Bloomberg News

French Factory Sentiment Rises for Third Month on Global Demand

March 08, 2013

French industrial confidence rose for a third month in February, suggesting demand from abroad is supporting Europe’s second-largest economy.

Sentiment among manufacturing executives climbed to 96 from 95 the previous month, the Bank of France said today in an e- mailed statement from Paris. The reading indicates gross domestic product will rise 0.1 percent in the first quarter, the central bank said.

Manufacturers are benefiting from a recovering world economy as domestic demand flags in the face of President Francois Hollande’s efforts to reduce the budget deficit. The Bank of France’s services index, which is more closely correlated to domestic demand, fell to 88 from 90.

“Improving global conditions should be increasingly reflected in the business confidence surveys,” said Joost Beaumont, an economist at ABN Amro in Amsterdam. “The French economy should be on the verge of bottoming out, though that doesn’t mean things will improve quickly.”

Hollande has raised taxes by about 27 billion euros ($35 billion) since coming to office last May and is now looking for ways to reduce government spending after the European Commission said France is on track to miss its target of reducing the budget deficit to 3 percent of gross domestic product this year. France’s unemployment at a 13-year high is reducing both consumer spending and investment.

Fiscal Policy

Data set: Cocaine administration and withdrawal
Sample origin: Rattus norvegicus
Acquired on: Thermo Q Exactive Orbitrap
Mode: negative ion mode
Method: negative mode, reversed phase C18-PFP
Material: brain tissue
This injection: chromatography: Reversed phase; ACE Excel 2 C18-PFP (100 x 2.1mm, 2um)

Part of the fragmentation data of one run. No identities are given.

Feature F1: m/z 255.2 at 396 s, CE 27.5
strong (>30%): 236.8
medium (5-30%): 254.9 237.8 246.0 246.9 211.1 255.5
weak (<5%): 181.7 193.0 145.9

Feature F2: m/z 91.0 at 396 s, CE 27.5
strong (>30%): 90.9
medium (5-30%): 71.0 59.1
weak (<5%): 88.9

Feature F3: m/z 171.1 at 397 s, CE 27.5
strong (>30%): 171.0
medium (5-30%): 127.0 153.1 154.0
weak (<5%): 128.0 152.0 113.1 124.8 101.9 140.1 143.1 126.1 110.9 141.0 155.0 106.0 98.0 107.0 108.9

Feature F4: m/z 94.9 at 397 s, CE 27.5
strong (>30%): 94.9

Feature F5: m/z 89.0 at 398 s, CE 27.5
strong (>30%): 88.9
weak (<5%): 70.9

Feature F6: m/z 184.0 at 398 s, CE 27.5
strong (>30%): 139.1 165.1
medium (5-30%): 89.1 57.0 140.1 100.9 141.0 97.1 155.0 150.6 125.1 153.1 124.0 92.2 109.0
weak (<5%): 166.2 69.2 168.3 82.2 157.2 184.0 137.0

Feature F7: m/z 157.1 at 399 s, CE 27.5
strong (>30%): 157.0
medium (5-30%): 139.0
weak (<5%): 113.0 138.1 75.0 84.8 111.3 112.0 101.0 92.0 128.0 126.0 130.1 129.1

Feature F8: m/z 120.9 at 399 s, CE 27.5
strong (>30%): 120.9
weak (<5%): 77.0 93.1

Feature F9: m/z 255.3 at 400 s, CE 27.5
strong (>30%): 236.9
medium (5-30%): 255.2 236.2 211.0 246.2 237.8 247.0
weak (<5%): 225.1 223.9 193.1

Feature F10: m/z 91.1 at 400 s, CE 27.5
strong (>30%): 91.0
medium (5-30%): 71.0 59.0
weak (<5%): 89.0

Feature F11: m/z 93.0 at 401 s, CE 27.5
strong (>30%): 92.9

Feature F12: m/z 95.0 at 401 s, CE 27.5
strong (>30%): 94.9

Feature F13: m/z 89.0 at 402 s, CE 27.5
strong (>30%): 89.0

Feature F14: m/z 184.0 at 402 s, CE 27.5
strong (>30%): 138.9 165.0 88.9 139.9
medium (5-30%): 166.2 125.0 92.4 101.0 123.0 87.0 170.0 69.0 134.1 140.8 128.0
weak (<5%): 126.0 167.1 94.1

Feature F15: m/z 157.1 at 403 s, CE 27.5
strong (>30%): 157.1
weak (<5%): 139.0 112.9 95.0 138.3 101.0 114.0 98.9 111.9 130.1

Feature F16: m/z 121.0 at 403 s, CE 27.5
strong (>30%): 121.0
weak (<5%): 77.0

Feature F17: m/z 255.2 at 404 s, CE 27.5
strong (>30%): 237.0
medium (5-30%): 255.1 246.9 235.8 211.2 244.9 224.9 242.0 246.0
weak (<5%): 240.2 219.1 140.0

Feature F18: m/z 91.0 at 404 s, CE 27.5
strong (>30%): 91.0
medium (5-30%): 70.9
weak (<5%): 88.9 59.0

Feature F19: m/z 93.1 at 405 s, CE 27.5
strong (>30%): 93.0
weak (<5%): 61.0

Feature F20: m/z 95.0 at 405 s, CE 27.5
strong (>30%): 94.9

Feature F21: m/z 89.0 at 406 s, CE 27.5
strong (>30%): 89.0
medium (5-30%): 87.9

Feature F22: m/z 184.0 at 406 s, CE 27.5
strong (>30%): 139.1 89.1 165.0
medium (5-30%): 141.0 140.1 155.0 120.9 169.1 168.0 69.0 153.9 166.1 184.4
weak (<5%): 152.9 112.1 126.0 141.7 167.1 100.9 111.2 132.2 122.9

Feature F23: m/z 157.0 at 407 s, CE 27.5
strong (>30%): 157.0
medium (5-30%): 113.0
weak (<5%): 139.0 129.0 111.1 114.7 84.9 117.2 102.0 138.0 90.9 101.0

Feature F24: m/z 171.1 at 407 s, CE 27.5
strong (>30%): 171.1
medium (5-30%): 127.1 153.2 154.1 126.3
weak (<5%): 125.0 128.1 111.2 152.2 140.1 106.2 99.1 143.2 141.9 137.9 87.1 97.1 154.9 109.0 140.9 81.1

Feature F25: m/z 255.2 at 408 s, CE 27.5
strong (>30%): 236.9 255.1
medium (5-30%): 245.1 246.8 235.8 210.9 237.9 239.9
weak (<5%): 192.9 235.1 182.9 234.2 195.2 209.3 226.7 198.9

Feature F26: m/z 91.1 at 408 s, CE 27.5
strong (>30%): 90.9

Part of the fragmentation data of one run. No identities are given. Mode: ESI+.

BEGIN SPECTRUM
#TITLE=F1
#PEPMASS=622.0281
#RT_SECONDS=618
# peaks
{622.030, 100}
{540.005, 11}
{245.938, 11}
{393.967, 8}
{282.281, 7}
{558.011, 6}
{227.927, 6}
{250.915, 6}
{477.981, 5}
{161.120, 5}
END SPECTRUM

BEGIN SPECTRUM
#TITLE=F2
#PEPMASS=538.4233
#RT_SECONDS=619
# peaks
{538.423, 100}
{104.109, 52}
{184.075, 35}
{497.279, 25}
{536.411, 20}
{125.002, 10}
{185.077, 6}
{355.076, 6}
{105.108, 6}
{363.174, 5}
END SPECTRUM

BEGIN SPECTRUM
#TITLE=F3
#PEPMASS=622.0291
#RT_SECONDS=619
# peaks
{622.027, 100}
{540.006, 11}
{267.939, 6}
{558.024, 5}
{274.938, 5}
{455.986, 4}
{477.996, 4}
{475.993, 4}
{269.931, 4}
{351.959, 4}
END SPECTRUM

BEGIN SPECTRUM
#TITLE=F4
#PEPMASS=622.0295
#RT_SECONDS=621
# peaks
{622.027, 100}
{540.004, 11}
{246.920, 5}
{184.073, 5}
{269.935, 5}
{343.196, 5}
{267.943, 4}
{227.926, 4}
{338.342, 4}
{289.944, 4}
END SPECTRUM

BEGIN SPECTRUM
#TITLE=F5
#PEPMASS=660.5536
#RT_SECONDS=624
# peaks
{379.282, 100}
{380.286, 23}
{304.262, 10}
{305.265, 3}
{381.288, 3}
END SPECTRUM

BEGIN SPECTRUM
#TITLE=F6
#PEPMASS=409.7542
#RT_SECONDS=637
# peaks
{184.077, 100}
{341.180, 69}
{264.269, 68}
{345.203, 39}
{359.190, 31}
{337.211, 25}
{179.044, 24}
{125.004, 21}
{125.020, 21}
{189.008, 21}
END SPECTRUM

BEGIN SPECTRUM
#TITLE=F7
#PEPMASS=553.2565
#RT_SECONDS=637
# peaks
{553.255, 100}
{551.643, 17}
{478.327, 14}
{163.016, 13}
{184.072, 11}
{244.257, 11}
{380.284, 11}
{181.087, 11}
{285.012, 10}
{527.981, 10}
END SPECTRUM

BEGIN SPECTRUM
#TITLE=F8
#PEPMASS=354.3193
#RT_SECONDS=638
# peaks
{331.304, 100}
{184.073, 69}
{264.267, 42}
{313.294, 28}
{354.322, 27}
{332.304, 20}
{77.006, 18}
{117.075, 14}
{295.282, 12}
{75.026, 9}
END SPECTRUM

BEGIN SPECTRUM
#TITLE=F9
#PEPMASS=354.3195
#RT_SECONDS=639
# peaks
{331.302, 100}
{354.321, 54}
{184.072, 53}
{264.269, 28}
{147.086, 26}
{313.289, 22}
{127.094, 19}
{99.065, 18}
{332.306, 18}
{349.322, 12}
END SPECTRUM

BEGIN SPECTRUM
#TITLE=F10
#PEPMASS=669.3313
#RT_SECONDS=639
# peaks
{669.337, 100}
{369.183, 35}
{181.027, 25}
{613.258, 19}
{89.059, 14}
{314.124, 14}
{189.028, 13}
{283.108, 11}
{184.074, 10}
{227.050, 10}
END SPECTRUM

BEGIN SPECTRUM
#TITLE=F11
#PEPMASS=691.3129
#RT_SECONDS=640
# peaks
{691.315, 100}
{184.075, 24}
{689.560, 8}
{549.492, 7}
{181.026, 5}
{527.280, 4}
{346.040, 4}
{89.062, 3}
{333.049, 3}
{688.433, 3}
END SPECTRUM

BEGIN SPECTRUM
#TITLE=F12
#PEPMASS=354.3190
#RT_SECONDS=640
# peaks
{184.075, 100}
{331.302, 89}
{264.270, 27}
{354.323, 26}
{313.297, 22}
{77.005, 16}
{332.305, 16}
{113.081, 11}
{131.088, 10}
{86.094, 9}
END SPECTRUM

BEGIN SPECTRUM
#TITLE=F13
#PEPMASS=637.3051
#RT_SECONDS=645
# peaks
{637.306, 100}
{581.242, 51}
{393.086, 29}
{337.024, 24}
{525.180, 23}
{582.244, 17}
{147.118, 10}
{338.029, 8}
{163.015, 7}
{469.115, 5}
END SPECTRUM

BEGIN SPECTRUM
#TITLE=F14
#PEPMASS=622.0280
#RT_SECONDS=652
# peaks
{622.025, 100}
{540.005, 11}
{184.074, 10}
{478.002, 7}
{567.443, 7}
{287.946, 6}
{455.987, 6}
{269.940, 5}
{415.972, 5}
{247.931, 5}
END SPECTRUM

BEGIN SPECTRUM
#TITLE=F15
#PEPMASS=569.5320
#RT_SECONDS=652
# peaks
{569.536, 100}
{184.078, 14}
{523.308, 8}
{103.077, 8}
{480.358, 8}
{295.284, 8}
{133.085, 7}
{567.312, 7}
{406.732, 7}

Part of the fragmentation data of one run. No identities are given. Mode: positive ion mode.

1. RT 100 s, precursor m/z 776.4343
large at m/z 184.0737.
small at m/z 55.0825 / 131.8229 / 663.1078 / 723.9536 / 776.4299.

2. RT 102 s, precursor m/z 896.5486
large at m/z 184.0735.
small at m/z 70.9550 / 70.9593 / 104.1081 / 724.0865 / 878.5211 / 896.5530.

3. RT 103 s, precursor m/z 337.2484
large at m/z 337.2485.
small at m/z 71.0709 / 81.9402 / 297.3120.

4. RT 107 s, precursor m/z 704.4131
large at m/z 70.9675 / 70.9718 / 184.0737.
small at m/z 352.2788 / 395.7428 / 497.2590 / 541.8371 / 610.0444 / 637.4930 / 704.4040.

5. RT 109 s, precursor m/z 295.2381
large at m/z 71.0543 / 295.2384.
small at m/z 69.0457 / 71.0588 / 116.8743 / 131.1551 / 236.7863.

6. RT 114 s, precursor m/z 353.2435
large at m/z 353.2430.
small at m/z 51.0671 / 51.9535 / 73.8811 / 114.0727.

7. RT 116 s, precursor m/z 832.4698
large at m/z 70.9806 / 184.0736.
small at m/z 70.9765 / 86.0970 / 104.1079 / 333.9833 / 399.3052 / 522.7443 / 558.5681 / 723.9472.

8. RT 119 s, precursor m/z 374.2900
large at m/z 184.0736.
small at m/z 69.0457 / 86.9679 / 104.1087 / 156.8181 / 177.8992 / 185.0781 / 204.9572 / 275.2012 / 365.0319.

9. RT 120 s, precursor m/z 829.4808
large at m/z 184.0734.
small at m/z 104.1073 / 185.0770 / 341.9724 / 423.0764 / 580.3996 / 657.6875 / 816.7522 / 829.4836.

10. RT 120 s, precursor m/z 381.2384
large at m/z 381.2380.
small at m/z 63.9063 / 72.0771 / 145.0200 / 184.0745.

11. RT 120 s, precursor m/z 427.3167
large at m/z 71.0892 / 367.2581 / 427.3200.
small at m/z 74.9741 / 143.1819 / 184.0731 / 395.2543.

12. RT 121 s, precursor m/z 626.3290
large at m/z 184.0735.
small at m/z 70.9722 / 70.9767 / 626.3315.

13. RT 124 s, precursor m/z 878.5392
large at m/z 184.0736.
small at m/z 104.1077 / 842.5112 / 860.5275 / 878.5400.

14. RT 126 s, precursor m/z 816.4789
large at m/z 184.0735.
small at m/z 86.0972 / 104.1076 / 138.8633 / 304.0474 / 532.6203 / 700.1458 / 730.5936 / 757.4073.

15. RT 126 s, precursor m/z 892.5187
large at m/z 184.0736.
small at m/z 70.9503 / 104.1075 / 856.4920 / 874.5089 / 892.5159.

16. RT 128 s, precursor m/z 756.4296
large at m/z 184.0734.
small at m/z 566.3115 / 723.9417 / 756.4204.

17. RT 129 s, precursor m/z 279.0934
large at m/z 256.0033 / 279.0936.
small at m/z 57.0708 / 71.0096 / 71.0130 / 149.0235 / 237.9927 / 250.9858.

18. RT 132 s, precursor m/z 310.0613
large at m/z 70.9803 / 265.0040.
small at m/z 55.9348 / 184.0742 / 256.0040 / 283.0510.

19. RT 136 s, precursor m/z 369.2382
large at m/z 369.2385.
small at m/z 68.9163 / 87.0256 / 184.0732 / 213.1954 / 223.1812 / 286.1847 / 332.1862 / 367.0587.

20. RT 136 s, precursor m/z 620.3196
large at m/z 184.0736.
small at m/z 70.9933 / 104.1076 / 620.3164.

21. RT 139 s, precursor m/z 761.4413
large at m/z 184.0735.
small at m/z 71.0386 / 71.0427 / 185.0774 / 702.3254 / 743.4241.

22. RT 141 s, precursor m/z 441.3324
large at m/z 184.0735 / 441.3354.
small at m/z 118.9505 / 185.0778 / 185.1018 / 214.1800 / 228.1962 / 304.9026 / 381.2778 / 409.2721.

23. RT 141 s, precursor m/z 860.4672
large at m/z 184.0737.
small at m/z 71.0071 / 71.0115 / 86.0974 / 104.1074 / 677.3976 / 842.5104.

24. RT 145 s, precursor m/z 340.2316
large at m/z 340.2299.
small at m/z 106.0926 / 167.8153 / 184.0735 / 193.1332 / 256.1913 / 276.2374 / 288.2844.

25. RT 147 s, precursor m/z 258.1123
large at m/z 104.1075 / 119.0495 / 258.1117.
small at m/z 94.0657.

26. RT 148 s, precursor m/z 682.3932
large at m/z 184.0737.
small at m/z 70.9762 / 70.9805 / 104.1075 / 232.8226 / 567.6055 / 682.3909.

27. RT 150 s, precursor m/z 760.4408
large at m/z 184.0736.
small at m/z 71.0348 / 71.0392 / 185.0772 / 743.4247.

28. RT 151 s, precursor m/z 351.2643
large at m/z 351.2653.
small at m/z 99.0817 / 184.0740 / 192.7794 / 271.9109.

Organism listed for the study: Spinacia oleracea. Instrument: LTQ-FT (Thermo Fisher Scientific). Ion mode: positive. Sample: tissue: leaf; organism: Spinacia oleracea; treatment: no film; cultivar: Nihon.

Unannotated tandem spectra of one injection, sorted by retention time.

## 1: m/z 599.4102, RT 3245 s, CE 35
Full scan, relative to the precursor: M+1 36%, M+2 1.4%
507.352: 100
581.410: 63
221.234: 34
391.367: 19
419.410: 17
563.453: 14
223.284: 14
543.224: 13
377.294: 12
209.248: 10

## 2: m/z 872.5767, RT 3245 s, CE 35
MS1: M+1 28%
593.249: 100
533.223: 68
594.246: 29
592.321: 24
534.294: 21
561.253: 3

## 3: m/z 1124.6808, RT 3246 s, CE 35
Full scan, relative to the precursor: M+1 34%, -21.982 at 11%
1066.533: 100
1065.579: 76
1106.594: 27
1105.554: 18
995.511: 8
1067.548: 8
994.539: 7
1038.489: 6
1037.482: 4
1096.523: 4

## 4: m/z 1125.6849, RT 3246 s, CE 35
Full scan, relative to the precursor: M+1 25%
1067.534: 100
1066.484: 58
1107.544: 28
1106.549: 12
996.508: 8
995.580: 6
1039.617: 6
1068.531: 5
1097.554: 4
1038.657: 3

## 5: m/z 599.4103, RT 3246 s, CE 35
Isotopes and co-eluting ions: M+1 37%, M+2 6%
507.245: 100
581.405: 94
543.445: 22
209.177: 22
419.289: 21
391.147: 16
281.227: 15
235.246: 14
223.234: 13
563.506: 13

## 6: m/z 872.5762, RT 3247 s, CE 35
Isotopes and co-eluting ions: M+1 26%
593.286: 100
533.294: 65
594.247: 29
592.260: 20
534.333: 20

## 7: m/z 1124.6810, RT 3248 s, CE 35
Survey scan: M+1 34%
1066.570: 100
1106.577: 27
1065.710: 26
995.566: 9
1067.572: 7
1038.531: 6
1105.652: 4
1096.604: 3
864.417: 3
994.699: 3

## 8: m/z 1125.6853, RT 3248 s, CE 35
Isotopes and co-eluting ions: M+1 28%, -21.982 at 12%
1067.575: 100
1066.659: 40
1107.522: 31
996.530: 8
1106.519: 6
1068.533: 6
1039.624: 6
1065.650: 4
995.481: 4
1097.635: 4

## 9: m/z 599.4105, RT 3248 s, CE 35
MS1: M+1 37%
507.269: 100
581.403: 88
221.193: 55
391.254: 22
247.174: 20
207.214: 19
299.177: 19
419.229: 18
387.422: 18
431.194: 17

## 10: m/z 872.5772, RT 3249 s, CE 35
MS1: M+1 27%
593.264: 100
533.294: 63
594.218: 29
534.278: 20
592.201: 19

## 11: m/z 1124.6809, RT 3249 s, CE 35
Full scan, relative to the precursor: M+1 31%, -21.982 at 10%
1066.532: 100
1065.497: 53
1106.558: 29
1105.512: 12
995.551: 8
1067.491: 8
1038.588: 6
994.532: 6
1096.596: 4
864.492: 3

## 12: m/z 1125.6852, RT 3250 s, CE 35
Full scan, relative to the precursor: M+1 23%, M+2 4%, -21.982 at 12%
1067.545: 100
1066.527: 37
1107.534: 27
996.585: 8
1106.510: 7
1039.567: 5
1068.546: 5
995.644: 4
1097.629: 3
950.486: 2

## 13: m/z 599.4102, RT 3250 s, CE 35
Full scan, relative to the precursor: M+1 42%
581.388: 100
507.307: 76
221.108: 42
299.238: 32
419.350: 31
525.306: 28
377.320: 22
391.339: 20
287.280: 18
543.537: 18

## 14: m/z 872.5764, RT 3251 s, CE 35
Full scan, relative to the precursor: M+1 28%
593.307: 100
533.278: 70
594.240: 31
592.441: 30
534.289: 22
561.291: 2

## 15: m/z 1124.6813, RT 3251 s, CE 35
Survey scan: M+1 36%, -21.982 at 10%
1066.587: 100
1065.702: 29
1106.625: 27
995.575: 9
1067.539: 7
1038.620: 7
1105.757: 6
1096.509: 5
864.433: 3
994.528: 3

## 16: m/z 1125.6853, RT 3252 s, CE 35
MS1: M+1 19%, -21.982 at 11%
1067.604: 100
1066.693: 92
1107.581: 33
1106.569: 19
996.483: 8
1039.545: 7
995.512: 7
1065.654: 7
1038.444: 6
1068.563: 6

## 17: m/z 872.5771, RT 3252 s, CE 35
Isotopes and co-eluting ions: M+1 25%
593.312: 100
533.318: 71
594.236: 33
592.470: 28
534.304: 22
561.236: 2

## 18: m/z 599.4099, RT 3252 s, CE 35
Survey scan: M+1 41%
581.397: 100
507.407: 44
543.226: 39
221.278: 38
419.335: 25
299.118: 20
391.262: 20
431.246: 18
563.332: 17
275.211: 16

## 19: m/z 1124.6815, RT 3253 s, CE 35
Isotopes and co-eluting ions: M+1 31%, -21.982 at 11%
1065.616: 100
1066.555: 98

The service-industry slowdown is in contrast with Germany, Belgium and Austria, where deficit reduction is more advanced and now easing or stopping, according to David Mackie, a JP Morgan economist.

“Given the common dynamic within the manufacturing sector, it is hard to blame competitiveness for the growing divergence,” Mackie wrote in a note to clients yesterday. “The most obvious explanation is fiscal policy. There is no fiscal tightening this year in Germany and only a modest amount in Belgium and Austria. In contrast, there is significant amount of fiscal tightening in both France and the Netherlands.”

The commission said Feb. 22 that France’s deficit will be 3.7 percent of GDP this year. Hollande’s government is looking for ways to reduce it further.

To contact the reporter on this story: Mark Deen in Paris at markdeen@bloomberg.net

To contact the editor responsible for this story: Craig Stirling at cstirling1@bloomberg.net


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